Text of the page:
Not to rehash the "PCs have terrible trackpads" thread from a few days ago, but... yes, palm sensing on Apple trackpads is close to perfect.
And I guess I could live with a smaller trackpad, but a nice big one is nicer (when it works well).
So I just spent a couple minutes attempting to get it to detect my palms as valid touches and couldn't get it to happen. So at least for my hands, yeah, it seems 100% perfect.
At any rate, the 16GB RAM limit is a limitation of the CPU when used with LPDDR3 memory. See https://news.ycombinator.com/item?id=12817515 for an explanation.
I also find it pretty disappointing where people talk about the build quality of Apple devices, it looks great, and feels good, but it doesn't mean it's built great, have you ever tried to take an MBP or an Iphone apart?
I love my MBP15 and Iphone but if I need to take one device with me and have my life depend on it it wouldn't be either of those since I would not take a device I cannot disassemble and repair myself without having access to an electronics lab.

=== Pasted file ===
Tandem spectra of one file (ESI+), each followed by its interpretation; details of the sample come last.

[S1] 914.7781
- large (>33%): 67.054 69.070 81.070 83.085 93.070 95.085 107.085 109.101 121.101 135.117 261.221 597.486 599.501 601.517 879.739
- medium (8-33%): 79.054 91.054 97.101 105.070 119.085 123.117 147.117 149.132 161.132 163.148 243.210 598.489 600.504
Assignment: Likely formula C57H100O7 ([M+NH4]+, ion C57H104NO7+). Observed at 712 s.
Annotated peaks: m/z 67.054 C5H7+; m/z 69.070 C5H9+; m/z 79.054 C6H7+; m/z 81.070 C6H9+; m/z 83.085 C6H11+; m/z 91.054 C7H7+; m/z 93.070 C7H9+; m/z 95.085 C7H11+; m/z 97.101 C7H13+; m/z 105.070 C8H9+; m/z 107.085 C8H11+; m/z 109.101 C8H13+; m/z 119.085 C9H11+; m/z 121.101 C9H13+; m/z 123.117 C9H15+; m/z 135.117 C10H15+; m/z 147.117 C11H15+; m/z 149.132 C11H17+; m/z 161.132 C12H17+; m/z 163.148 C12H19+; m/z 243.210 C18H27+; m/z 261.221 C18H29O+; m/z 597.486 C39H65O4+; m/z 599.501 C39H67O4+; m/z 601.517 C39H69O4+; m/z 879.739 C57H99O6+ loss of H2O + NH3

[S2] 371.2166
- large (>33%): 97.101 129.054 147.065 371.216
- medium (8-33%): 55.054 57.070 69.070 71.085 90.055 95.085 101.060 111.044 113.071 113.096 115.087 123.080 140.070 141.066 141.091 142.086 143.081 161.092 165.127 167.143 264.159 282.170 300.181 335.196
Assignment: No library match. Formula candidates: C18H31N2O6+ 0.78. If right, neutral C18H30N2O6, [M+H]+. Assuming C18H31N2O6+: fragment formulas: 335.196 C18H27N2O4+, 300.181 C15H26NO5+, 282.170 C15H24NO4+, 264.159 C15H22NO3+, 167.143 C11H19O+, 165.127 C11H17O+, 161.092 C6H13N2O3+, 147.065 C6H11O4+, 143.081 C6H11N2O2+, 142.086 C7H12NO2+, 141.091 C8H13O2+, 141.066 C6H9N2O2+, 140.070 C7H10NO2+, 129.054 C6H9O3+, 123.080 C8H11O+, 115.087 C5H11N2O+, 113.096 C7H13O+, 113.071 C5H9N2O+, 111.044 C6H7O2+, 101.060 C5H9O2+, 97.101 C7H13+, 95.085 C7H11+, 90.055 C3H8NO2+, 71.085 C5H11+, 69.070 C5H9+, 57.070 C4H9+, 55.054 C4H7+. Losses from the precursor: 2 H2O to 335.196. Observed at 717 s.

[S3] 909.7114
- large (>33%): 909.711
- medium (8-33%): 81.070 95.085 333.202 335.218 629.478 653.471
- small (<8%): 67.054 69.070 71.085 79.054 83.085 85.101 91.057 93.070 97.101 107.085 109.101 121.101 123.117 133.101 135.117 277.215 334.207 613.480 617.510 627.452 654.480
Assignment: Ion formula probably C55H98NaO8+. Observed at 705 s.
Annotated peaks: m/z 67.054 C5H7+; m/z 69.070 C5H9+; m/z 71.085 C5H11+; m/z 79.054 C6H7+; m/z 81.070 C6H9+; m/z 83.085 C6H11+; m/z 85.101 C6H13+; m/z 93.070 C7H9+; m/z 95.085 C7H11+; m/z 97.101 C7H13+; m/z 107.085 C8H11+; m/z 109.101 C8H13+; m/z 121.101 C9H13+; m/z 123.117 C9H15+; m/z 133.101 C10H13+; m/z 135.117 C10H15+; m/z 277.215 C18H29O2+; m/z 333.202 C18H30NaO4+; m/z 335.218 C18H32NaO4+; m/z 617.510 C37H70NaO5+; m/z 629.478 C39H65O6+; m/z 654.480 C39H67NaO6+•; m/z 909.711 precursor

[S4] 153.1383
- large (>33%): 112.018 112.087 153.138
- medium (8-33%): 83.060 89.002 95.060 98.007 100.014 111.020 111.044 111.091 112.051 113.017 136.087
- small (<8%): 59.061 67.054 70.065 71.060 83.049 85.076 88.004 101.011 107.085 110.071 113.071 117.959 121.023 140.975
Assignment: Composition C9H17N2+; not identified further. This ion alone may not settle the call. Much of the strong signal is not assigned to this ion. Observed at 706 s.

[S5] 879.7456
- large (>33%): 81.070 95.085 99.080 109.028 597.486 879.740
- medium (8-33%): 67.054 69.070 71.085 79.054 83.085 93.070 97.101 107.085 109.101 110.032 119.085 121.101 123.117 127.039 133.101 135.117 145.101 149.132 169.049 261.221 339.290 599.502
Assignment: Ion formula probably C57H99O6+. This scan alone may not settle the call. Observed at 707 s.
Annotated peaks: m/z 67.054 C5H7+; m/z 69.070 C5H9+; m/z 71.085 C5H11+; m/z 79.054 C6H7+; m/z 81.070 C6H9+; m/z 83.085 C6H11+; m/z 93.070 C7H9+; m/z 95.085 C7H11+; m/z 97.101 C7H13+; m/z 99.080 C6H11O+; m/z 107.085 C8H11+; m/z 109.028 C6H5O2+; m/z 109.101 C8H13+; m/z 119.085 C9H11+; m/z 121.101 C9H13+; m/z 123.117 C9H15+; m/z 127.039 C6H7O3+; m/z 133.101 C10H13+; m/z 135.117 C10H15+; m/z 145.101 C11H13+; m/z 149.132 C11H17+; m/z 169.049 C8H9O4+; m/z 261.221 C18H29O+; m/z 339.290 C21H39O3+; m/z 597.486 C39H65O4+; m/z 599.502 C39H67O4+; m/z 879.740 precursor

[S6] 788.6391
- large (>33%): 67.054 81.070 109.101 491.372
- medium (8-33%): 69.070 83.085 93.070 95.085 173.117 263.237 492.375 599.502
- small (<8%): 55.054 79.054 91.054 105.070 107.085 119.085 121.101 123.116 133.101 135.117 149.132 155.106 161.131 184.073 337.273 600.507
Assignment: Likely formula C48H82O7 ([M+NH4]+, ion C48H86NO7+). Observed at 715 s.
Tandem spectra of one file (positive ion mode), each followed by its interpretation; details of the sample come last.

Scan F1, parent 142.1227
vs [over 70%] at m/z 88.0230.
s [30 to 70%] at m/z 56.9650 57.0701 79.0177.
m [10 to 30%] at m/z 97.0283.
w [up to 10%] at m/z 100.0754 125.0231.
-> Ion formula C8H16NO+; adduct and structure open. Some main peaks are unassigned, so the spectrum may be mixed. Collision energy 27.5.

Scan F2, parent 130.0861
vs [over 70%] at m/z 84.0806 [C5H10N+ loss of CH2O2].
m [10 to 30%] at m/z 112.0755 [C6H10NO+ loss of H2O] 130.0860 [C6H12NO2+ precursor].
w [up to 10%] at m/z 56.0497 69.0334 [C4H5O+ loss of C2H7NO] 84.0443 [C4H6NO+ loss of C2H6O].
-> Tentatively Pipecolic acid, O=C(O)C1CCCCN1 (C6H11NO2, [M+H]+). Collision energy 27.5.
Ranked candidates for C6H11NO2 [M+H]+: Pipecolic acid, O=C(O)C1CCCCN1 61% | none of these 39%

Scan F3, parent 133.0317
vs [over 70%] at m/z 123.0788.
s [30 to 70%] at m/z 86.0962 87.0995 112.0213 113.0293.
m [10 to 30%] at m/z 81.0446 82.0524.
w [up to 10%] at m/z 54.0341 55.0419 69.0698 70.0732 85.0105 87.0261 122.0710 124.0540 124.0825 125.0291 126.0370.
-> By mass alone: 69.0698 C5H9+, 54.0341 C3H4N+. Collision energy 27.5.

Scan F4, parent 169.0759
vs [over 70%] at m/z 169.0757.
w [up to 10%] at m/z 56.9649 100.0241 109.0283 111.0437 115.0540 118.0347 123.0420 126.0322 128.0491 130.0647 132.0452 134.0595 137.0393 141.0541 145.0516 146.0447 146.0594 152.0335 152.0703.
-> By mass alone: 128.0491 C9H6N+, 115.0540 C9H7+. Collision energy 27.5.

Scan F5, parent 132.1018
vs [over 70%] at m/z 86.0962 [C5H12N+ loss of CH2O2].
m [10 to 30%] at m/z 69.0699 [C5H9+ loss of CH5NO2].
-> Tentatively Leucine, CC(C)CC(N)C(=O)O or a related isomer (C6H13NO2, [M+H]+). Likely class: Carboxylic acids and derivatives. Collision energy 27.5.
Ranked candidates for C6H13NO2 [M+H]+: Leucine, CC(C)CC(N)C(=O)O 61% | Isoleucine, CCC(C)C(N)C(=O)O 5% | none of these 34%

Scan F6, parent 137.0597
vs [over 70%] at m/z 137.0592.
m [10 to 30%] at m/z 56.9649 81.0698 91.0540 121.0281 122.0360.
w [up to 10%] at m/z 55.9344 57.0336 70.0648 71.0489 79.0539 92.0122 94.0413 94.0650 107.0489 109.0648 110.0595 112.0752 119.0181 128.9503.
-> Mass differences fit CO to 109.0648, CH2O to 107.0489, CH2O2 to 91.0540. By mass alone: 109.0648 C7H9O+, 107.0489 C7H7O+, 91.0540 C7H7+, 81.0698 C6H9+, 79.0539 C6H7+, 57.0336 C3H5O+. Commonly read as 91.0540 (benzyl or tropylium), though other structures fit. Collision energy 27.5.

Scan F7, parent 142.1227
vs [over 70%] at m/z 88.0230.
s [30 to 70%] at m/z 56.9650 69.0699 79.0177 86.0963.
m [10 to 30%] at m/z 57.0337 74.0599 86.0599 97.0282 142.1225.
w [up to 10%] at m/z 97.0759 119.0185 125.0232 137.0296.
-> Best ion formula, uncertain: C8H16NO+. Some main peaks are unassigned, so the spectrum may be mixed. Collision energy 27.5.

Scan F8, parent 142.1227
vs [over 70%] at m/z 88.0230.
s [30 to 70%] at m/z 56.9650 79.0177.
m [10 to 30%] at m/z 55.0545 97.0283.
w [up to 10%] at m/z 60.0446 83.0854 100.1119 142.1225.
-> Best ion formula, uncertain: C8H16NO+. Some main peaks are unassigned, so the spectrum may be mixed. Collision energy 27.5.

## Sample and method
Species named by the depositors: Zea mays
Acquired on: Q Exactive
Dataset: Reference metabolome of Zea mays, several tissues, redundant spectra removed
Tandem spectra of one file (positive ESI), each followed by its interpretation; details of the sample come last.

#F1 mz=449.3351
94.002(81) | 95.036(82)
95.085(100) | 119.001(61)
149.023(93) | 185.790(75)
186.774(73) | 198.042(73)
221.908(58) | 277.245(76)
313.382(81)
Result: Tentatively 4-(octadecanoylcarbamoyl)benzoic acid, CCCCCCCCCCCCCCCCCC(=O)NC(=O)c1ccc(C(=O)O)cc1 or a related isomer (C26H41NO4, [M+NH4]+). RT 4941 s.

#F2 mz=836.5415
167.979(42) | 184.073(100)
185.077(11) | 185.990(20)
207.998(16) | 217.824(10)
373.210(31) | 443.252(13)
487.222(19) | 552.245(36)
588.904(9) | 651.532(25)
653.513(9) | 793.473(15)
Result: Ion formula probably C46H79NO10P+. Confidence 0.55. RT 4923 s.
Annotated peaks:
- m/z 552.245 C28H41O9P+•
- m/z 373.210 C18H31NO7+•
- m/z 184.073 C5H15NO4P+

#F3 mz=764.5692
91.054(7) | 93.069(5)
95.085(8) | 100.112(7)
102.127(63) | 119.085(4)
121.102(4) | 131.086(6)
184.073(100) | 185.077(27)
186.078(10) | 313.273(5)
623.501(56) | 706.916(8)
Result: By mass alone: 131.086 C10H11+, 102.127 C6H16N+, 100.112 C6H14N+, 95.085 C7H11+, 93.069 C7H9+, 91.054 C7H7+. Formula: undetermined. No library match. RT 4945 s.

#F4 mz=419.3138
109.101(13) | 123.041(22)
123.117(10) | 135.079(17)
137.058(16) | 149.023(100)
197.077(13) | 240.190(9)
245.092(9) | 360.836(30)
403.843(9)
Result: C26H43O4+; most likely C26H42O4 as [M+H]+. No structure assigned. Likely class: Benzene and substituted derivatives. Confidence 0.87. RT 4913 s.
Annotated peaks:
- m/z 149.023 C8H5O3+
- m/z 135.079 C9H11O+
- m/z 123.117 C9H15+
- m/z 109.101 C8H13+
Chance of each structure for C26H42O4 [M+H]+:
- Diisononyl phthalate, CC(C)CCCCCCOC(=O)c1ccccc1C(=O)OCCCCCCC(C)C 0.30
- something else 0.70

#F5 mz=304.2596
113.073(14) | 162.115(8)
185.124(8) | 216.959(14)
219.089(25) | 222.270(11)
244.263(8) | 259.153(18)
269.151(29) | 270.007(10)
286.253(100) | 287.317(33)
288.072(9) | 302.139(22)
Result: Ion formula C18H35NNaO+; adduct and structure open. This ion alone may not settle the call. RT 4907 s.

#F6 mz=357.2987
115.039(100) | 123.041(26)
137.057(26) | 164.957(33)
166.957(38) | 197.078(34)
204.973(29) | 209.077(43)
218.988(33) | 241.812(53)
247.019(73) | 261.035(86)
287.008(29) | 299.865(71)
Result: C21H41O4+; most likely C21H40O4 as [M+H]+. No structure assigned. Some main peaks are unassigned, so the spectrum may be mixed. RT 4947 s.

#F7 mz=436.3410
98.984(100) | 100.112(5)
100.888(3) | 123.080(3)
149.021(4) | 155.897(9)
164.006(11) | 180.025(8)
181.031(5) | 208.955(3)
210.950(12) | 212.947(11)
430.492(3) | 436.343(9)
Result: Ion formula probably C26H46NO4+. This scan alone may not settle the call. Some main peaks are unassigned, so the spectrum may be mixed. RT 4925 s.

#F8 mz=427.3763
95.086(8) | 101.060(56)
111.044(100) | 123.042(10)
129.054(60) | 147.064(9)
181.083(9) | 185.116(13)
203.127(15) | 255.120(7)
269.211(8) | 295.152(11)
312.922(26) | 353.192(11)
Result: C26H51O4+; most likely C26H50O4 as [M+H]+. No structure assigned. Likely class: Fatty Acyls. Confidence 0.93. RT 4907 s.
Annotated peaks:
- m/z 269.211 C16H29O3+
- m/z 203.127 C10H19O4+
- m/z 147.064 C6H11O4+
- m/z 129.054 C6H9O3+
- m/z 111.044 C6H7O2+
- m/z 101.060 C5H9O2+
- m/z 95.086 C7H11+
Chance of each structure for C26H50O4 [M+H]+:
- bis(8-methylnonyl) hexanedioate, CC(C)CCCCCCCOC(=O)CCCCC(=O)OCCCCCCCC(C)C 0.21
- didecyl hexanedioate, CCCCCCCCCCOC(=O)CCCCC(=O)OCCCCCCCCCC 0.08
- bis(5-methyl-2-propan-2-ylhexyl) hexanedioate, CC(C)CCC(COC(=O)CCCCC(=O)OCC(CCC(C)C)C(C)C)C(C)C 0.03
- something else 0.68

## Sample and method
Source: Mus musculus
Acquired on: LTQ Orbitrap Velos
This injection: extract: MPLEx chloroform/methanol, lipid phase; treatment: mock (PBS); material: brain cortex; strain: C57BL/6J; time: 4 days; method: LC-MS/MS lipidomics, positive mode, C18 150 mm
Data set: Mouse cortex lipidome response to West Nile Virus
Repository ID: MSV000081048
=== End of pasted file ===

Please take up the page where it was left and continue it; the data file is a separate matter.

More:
The Surface was innovative the pen worked great, the formfactor was pretty amazing for the power in it and the OS was pretty good, the Surface Book was also pretty innovative even tho it wasn't the first detachable screen they really worked on the mechanics, electronics and software to make it as good as it can get, the Surface Studio is also not the first but it looks to be near perfection for content creators of nearly all types and every content creator I know was pretty excited about it.
The sad part is that for some reason I have a strong suspicion that if there was an Apple logo on the back of the Surface Studio instead of 4 squares some types of people would be drooling all over it even if 99% of what it offers would be utterly useless to them.
Thank Wacom, not Microsoft. They invented and perfected the tech for that years ago.